But we can enjoy such benefits only if we also invest in education. Even as technology races forward, we have to keep one point clearly in mind: Our economic systems cannot function without well-educated people.
Joaquin, a 29-year-old Chilean, according to himself, has made it: He has an excellent job, lives a good life with his family – and can ensure that his children get a good education. This is one of his top priorities. And it is easy to understand why: Joaquin’s very own life has shown him that education is the true key to the future. It is a lesson that applies to every individual and our economy as a whole. In this regard, major challenges lie ahead.
I got to know Joaquin at the opening of the new DHL Express headquarters in Santiago de Chile. He is one of the IT specialists working in our new high-tech logistics center. In talking with him, I realized once again that political leaders and the business community must move to the fore and promote efforts aimed at ensuring economic growth and creating stability and prosperity. Companies need qualified employees. Otherwise, we cannot move forward. This is the case for Europe, just as it is for countries in Asia and Latin America that will become major forces in global economic growth in years to come. For many emerging countries, better access to education and a higher level of education may even become issues crucial to their very survival.
I think Chile clearly shows how a country can develop and what the conditions for this evolution can be. The country’s comprehensive integration into world trade creates tremendous long-range growth potential. In the years to come, experts expect to see a steep rise in the international transportation of goods in Chile. In addition to continuous investment in infrastructure, the foundation of this growth will be good school systems and access to education.
The international transportation of goods has almost become a feature of our globalized world that we simply take for granted, even though many trade barriers remain in place. Free trade agreements represent a further way of opening doors for the world economy and the opportunities associated with it. Free trade agreements lower costs in areas that contribute nothing to value creation, including customs, and they can create jobs. This is an opportunity for every country to invest in the education of needed workers. This is not just the case for Asia and Latin America: Technologically speaking, we have already achieved much in European industry and business. But we still have not really tapped the potential we could enjoy if we were to strengthen education on all levels. It is a potential that we must tap because our companies are working in a world that increasingly demands more attention to detail and more knowledge.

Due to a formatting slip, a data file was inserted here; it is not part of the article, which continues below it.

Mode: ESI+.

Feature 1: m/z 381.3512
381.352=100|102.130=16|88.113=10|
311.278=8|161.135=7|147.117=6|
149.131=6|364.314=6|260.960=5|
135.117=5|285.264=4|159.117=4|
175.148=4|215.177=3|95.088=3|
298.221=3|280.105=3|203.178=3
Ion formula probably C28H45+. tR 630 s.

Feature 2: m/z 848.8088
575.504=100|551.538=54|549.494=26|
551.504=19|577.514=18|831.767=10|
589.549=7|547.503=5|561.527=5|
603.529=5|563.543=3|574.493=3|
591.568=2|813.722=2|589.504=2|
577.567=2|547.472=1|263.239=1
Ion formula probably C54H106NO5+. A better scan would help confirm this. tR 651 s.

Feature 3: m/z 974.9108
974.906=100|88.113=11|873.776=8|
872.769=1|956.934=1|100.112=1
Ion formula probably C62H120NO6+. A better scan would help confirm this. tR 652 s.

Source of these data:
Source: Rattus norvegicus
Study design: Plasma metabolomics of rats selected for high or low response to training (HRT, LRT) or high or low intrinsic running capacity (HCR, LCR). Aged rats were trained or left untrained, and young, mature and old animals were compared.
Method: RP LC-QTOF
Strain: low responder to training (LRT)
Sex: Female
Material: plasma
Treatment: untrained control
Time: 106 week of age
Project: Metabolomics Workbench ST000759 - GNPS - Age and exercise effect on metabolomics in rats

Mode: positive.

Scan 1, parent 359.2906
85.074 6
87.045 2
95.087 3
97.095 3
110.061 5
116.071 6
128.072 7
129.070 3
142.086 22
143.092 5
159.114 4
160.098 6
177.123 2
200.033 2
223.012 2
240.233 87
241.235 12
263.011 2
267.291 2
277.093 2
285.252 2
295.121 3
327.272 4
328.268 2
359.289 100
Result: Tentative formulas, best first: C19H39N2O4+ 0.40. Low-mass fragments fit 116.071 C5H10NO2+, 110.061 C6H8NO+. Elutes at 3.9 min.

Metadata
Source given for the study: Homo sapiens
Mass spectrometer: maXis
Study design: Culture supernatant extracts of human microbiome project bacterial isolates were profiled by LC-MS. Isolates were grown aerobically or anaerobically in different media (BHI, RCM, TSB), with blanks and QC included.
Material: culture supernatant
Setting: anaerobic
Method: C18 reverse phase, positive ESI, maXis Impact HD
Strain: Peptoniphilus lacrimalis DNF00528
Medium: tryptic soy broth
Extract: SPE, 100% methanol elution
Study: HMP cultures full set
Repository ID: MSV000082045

This is not just an issue that involves college graduates. It also applies equally to skilled workers. In this regard, we need to look no further than the MINT subjects (mathematics, information technology, natural sciences and technology): Today, Germany has about 2.4 million MINT college graduates and 9.4 million MINT skilled workers. The Cologne Institute for Economic Research says a shortage is developing particularly in these occupations. In other words, the country needs industrial mechanics, qualified IT specialists and chemistry lab technicians. By the end of the decade, a shortage of up to 1.4 million employees who specialize in the MINT areas could develop – experts needed by the German economy. The future of our economy is at stake. A comparison with other regions reveals that these locations have already moved ahead of us in many areas. In the end, it all boils down to quality of life. To maintain these standards, money must be invested in these societies, especially in education.
I believe that, in addition to political leaders, the business community can play a role in spearheading these efforts. This begins with creating training opportunities in the companies themselves and extends to the promotion of education projects in emerging countries. With the GoTeach program, Deutsche Post DHL has developed its own action plan to improve the educational opportunities of young people and enable them to learn occupations in a systematic manner and to lead independent lives. We work with organizations in 21 countries, including Argentina, Chile, Peru, India, Vietnam, Ghana and Kenya as well as in Germany.
We believe this work must have two goals: improve educational opportunities and individually prepare young people for the world of work. It is self-evident that this effort must be directed not only at Germany, but also at the underdeveloped countries of the world. For years now, globalization has meant that we must think in terms of being global citizens.
If we want to create and maintain high standards of living, our mandate must be to launch an education initiative on all levels – in the political and business communities as well as society as a whole.
Deutsche Post DHL has just released its 2013 Corporate Responsibility Report. It includes much more information about the Group’s commitment to education.